(CNSNews.com) – Conservatives say the Obama administration's decision to review the government policy barring homosexual men from donating blood was prompted more by lobbying from liberal Sen. John Kerry (D-Mass.) than by science.
Last week, the U.S. Department of Health and Human Services (HHS) said it will conduct an “evidence-based evaluation” of the lifetime ban on "men who have sex with men" or MSM."
Peter LaBarbera, president of Americans for Truth About Homosexuality, said the big question is why the government would even consider a change.
“Why are we even talking about opening up the blood supply when we knew there was a health risk in the first place?” LaBarbera asked.
LaBarbera told CNSNews.com that the Food and Drug Administration (FDA) – the agency in HHS which regulates the nation’s blood supply -- has barred homosexual men from donating blood since 1983 because the prevalence of HIV is 60 times higher among gay men than in the general population.
But LaBarbera said Kerry, a powerful member of the Senate Commerce, Science & Transportation Committee, has spent much of the last year writing letters and op-eds calling for an end to what the senator calls an “antiquated and discriminatory policy.”
“Obviously, this is politically driven,” LaBarbera said. “Kerry sees this as a discrimination issue, but the overwhelming majority, well over 90 percent of Americans, I hope would see this as a question of public health and preserving the purity of the blood supply.”
Kerry, in a statement released last week, said the “evidence-based evaluation” is itself evidence that HHS is going to take action to rescind the ban that prohibits “men who have sex with men (MSM)” – from donating blood.
“We’ve been working on this a long time in a serious way, and I’m glad (HHS) Secretary (Kathleen) Sebelius responded with concrete steps to finally remove this policy from the books,” Kerry said in the statement. “HHS is doing their due-diligence and we plan to stay focused on the end game – a safe blood supply and an end to this discriminatory ban.”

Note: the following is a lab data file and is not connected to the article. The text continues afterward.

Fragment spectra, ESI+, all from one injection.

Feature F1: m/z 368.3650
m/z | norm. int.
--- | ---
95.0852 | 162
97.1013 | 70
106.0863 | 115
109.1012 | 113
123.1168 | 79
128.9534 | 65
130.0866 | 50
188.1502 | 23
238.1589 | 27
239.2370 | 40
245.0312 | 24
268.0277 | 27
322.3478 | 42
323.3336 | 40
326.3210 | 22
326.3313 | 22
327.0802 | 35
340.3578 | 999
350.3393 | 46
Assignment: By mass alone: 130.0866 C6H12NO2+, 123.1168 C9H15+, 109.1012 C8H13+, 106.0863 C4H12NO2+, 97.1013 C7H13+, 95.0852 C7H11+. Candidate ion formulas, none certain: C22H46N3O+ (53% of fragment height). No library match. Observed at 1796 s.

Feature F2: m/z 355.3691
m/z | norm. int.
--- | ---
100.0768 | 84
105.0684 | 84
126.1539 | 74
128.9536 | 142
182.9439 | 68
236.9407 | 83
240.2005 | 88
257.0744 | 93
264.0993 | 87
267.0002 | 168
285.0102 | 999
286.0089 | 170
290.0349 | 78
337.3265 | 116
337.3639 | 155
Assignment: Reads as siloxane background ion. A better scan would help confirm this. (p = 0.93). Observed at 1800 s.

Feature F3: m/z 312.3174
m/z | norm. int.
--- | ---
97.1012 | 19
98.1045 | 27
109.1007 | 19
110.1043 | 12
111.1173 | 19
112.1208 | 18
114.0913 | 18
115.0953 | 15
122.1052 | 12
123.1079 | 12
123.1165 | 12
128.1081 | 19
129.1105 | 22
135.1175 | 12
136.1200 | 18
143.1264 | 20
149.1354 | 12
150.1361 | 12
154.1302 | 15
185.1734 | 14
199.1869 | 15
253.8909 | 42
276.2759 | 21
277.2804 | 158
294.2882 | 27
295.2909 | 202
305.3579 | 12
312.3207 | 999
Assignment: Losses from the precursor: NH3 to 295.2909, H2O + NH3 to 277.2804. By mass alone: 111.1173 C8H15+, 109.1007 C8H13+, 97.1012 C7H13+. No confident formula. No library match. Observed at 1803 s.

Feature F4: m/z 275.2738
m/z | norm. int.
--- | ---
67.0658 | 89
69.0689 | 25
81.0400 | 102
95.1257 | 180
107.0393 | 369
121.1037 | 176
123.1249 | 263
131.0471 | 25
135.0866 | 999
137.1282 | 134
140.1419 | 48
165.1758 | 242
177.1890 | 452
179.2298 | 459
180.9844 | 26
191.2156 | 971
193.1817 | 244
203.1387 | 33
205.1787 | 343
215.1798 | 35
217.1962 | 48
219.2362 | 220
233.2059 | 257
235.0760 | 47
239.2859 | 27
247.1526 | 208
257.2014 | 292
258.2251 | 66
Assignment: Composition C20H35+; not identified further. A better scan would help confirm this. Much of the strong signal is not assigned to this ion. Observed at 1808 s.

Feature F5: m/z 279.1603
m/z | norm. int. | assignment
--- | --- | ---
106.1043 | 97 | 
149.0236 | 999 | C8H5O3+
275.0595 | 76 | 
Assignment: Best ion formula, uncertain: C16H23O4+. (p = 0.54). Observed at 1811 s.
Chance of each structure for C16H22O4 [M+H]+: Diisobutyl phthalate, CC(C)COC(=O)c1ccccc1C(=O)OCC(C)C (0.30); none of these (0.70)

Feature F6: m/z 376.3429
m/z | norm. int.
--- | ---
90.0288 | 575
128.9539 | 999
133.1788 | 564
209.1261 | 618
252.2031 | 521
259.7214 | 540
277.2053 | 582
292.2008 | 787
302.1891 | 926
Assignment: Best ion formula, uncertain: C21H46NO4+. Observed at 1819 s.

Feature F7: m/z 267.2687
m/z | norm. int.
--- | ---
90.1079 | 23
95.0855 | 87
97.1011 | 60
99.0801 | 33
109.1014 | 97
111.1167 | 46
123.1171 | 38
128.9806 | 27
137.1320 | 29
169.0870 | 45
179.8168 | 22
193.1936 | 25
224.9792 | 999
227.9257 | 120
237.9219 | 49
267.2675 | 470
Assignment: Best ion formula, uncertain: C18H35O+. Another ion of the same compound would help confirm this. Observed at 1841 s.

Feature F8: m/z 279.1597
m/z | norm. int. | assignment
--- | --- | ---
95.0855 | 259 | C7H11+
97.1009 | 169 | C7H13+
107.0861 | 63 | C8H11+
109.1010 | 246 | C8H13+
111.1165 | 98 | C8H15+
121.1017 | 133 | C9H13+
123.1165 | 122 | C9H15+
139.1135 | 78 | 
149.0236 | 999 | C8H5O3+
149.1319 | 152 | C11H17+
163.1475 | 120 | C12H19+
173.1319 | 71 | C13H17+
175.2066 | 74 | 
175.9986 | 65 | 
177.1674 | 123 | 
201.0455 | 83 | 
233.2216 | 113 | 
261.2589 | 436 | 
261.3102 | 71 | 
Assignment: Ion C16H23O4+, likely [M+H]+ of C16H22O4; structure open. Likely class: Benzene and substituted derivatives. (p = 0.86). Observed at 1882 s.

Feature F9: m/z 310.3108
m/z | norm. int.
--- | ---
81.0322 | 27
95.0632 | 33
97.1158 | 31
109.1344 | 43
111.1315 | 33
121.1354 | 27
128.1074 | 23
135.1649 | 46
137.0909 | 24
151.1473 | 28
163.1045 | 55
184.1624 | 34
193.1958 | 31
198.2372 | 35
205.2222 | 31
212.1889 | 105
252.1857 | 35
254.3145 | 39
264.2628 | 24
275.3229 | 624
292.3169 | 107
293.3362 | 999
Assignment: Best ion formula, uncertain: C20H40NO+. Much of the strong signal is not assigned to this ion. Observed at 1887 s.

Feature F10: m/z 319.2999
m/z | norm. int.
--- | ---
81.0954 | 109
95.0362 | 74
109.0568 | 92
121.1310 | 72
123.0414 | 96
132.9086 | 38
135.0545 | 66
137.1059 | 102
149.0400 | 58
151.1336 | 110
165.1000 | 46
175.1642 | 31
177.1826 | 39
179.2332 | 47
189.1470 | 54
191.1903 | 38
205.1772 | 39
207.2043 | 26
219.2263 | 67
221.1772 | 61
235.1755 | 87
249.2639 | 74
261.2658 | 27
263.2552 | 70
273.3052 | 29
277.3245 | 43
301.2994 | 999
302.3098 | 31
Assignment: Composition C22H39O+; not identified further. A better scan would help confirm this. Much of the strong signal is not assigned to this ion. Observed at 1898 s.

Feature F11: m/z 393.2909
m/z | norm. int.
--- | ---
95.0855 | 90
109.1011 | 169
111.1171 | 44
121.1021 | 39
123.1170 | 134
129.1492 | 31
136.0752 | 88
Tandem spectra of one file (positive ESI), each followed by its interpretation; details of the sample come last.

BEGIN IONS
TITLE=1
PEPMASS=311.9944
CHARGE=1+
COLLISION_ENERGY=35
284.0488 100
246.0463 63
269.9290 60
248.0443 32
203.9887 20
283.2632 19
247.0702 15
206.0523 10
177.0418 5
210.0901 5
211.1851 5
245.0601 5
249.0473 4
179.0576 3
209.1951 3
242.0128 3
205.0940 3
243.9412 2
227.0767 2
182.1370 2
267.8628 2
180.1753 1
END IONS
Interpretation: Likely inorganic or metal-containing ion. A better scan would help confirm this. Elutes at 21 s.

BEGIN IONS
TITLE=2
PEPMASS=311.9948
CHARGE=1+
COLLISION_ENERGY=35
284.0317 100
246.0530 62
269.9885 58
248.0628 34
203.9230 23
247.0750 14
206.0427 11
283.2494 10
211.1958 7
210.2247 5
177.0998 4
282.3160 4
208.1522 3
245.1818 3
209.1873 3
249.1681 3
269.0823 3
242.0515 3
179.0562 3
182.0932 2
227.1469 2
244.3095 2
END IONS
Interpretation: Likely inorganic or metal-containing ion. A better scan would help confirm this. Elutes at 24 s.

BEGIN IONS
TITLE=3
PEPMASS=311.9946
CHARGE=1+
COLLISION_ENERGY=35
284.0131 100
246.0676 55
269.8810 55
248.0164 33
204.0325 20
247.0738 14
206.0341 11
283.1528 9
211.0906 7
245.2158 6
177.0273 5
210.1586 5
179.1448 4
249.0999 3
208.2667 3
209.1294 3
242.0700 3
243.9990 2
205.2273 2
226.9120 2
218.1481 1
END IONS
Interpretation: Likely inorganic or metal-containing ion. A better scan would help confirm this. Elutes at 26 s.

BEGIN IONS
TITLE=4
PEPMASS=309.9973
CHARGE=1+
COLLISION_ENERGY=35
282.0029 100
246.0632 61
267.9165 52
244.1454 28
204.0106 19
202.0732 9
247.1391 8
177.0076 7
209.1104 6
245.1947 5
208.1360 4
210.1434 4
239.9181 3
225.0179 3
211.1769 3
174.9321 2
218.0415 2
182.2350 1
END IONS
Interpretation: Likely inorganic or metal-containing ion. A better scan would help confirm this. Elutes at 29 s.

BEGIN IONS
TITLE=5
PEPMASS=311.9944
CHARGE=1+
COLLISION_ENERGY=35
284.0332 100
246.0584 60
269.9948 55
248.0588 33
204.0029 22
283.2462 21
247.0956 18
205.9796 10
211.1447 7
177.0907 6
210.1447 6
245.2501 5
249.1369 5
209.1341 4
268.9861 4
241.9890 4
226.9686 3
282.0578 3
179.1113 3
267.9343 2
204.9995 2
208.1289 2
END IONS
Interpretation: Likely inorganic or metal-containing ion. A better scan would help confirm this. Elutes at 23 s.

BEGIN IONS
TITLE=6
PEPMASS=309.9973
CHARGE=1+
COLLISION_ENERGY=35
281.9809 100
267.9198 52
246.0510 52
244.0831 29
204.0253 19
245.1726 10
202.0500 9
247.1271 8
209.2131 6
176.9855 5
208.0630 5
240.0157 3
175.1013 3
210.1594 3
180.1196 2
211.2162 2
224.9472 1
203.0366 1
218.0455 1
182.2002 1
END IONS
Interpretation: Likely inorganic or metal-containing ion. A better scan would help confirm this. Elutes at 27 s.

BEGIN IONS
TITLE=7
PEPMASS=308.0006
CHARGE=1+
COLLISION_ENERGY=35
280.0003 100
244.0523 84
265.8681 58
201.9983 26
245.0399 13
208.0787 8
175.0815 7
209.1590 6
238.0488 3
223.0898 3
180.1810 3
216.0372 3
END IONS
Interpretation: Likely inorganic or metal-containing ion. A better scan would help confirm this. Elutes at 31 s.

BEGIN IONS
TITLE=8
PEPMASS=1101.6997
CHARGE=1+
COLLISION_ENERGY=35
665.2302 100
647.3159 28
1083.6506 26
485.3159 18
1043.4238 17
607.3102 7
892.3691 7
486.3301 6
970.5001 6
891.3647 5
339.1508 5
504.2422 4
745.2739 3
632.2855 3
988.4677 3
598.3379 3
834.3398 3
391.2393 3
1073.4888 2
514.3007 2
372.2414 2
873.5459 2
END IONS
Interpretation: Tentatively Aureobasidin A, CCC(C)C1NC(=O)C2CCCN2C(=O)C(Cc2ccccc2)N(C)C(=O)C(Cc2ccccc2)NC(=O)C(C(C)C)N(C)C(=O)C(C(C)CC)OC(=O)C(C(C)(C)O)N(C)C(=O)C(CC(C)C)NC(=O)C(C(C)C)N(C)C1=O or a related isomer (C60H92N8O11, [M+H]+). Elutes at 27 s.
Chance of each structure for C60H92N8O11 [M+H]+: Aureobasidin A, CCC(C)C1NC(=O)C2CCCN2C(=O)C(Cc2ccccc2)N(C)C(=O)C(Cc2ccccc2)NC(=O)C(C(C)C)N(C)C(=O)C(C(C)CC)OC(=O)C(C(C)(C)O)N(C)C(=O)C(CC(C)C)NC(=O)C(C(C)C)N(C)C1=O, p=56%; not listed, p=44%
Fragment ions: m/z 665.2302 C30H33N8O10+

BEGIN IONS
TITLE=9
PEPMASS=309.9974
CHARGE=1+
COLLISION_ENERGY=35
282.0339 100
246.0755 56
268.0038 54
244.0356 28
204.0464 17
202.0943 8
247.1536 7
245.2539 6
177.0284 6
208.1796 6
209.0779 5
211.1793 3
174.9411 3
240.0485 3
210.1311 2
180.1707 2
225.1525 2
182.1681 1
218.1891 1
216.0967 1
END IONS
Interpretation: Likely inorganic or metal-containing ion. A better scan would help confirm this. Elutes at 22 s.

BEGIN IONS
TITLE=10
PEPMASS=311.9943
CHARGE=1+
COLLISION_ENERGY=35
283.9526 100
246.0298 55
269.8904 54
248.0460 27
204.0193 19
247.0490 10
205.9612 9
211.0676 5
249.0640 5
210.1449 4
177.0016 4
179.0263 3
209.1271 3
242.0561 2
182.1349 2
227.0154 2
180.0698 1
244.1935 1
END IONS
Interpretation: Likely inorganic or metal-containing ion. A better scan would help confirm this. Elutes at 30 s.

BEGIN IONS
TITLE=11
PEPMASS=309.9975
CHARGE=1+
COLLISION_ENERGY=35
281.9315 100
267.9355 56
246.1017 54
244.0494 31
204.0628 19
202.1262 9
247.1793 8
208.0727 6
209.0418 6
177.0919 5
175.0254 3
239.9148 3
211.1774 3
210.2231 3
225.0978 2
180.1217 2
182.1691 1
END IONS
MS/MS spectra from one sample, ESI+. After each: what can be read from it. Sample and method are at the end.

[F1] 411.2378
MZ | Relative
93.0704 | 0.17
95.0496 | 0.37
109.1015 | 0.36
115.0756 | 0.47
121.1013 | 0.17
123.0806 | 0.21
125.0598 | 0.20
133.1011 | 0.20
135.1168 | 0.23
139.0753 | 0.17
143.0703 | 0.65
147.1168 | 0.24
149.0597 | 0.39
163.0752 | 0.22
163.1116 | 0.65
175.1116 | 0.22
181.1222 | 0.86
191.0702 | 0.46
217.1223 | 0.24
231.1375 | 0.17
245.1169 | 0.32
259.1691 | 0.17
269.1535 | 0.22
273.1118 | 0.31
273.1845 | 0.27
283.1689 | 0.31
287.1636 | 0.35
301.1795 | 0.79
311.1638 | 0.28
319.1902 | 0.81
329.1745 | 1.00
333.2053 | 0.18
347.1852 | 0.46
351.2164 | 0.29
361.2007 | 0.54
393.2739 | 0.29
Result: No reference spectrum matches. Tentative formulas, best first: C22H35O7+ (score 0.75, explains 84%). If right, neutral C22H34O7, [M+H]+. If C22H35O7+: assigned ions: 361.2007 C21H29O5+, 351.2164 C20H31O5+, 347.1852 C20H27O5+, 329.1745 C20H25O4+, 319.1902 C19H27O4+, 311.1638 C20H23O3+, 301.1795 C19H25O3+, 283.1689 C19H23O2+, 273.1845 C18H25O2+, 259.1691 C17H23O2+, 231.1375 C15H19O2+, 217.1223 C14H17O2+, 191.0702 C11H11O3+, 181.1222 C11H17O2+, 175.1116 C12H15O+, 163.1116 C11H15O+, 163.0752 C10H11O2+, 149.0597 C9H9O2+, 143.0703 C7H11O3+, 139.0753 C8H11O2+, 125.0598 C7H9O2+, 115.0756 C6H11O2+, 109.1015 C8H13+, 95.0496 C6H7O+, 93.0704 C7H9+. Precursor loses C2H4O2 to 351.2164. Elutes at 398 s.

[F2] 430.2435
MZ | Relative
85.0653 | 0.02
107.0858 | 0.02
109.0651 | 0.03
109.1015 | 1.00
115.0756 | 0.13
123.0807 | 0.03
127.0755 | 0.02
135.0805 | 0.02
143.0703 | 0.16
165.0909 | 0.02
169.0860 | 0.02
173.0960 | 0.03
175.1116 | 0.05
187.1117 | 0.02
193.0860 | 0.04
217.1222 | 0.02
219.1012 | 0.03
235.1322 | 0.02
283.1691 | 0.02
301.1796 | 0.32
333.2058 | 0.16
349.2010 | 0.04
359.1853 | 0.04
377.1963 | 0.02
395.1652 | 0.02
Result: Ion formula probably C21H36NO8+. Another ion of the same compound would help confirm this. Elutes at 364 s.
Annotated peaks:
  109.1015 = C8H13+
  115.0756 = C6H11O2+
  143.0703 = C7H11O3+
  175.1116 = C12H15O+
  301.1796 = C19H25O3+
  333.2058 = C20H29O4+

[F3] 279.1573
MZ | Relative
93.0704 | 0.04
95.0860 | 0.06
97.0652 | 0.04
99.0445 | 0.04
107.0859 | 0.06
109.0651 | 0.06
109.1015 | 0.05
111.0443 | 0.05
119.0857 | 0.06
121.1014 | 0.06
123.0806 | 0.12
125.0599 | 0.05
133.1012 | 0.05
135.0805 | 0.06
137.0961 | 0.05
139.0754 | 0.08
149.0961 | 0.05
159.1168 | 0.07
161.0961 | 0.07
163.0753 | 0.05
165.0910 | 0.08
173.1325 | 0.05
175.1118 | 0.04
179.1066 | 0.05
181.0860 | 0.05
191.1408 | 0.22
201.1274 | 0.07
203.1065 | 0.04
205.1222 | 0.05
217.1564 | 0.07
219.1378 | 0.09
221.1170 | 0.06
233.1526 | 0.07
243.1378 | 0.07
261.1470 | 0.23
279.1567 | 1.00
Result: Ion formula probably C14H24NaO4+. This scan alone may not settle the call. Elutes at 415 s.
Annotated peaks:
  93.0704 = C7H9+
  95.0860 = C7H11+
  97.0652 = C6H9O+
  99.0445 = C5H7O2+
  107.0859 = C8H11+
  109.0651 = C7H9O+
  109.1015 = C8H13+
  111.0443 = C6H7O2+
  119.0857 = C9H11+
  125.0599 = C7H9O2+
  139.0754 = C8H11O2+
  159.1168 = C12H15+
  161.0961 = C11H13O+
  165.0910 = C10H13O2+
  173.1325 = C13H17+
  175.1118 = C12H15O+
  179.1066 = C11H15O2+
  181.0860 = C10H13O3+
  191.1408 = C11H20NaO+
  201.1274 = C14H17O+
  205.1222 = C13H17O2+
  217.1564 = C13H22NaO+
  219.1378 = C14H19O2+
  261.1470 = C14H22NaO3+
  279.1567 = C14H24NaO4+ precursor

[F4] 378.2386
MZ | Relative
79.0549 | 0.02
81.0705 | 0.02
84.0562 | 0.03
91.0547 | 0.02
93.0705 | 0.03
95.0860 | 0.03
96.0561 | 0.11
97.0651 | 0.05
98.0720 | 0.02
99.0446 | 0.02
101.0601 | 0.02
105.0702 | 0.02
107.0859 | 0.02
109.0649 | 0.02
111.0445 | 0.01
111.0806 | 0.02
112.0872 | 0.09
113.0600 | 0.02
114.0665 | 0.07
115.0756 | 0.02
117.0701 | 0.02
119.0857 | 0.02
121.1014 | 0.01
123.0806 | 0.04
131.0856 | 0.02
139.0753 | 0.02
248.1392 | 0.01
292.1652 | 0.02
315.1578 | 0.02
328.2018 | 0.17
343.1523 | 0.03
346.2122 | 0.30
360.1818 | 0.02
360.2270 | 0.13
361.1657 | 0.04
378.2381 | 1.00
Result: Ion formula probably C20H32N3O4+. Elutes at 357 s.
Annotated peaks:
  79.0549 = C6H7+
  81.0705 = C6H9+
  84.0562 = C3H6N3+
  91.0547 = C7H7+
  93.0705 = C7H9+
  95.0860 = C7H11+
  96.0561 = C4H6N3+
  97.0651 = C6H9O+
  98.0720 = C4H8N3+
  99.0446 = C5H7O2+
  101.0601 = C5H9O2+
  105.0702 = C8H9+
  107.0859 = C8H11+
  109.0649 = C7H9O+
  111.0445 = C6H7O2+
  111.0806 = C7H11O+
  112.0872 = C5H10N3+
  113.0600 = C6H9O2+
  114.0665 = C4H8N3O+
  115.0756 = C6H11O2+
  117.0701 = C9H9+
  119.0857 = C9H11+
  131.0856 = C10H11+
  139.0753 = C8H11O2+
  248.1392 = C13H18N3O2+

But Darin Miller, a spokesman for the Family Research Council, said Kerry may be jumping the gun. HHS is merely promising to review certain aspects of the policy, he said.
"It appears to me that Senator Kerry has misunderstood the review of blood donation policies that is currently being conducted by the Department of Health and Human Services,” Miller told CNSNews.com.
“HHS is studying whether the current policy of excluding all men who have had sex with other men since 1977 as blood donors can be replaced with an alternative policy that will be equally effective at protecting the blood supply,” Miller said. “It is by no means clear that this study will arrive at an affirmative answer to that question, so Sen. Kerry is mistaken to refer to this process as constituting ‘concrete steps to finally remove this policy from the books.’ ”
According to the FDA, the review of automatic deferral of MSM began in June of 2010, after the FDA Advisory Committee on Blood Safety and Availability Services voted 9 to 6 to retain the current policy, which was enacted in the late ‘80s to reduce the risk of HIV transmission in the nation’s blood supply.
However, LaBarbera and Miller point out that it was only after Kerry and Rep. Mike Quigley (D-Ill.) testified before the committee in favor of removing the ban that the committee unanimously approved a finding that the current policy was “suboptimal in permitting some potentially high risk donations while preventing some low risk donations.”
HHS says the current review revolves around determining the root cause of the accidental release of “uncleared” blood; it will also probe whether homosexual men would be truthful in complying with modified donation deferral questionnaires and determine if alternative screening techniques are enough to ensure safe blood collection while allowing the subset of MSM who might safely donate to do so.
On its Web site, the FDA says that despite improvements in blood screening technology, with roughly 20 million blood transfusions performed annually in the United States, the high risk of HIV contraction among gay men and the possibility of medical error in testing, the most effective donation screening involves deferring gay men.
The FDA also says that studies confirm that a small but real number of blood transfusions mistakenly cleared as disease-free (roughly one in a million transfusions) have found their way into the blood supply. The regulator agency cites a “window period” in between infection and the ability to detect HIV antibodies. With homosexual men already at a much higher risk of contraction and transmission of the AIDS virus, the risk of donation of contaminated blood is highest for them during this window period.
Homosexual men are the largest group of donors to be found HIV positive in post-donation screening and also have a higher likelihood of carrying other blood-borne illnesses, including Hepatitis B, Hepatitis C and Human Herpes 8, which causes the connective tissue cancer Kaposi’s sarcoma in people whose immune systems have been compromised.
“No alternate set of donor eligibility criteria (even including practice of safe sex or a low number of lifetime partners) has yet been found to reliably identify [MSM] who are not at increased risk for HIV or certain other transfusion transmissible infections,” the FDA stated on its Web site.
Sen. Kerry did not return phone calls or e-mails from CNSNews.com seeking comment.
Homosexual activists, meanwhile, were more restrained than Kerry in their assessment of the HHS review. Nathan Schaefer, director of public policy at the Gay Men’s Health Crisis, said in a statement only that he was pleased that “the federal government has taken critical steps to review outdated blood donation policies.”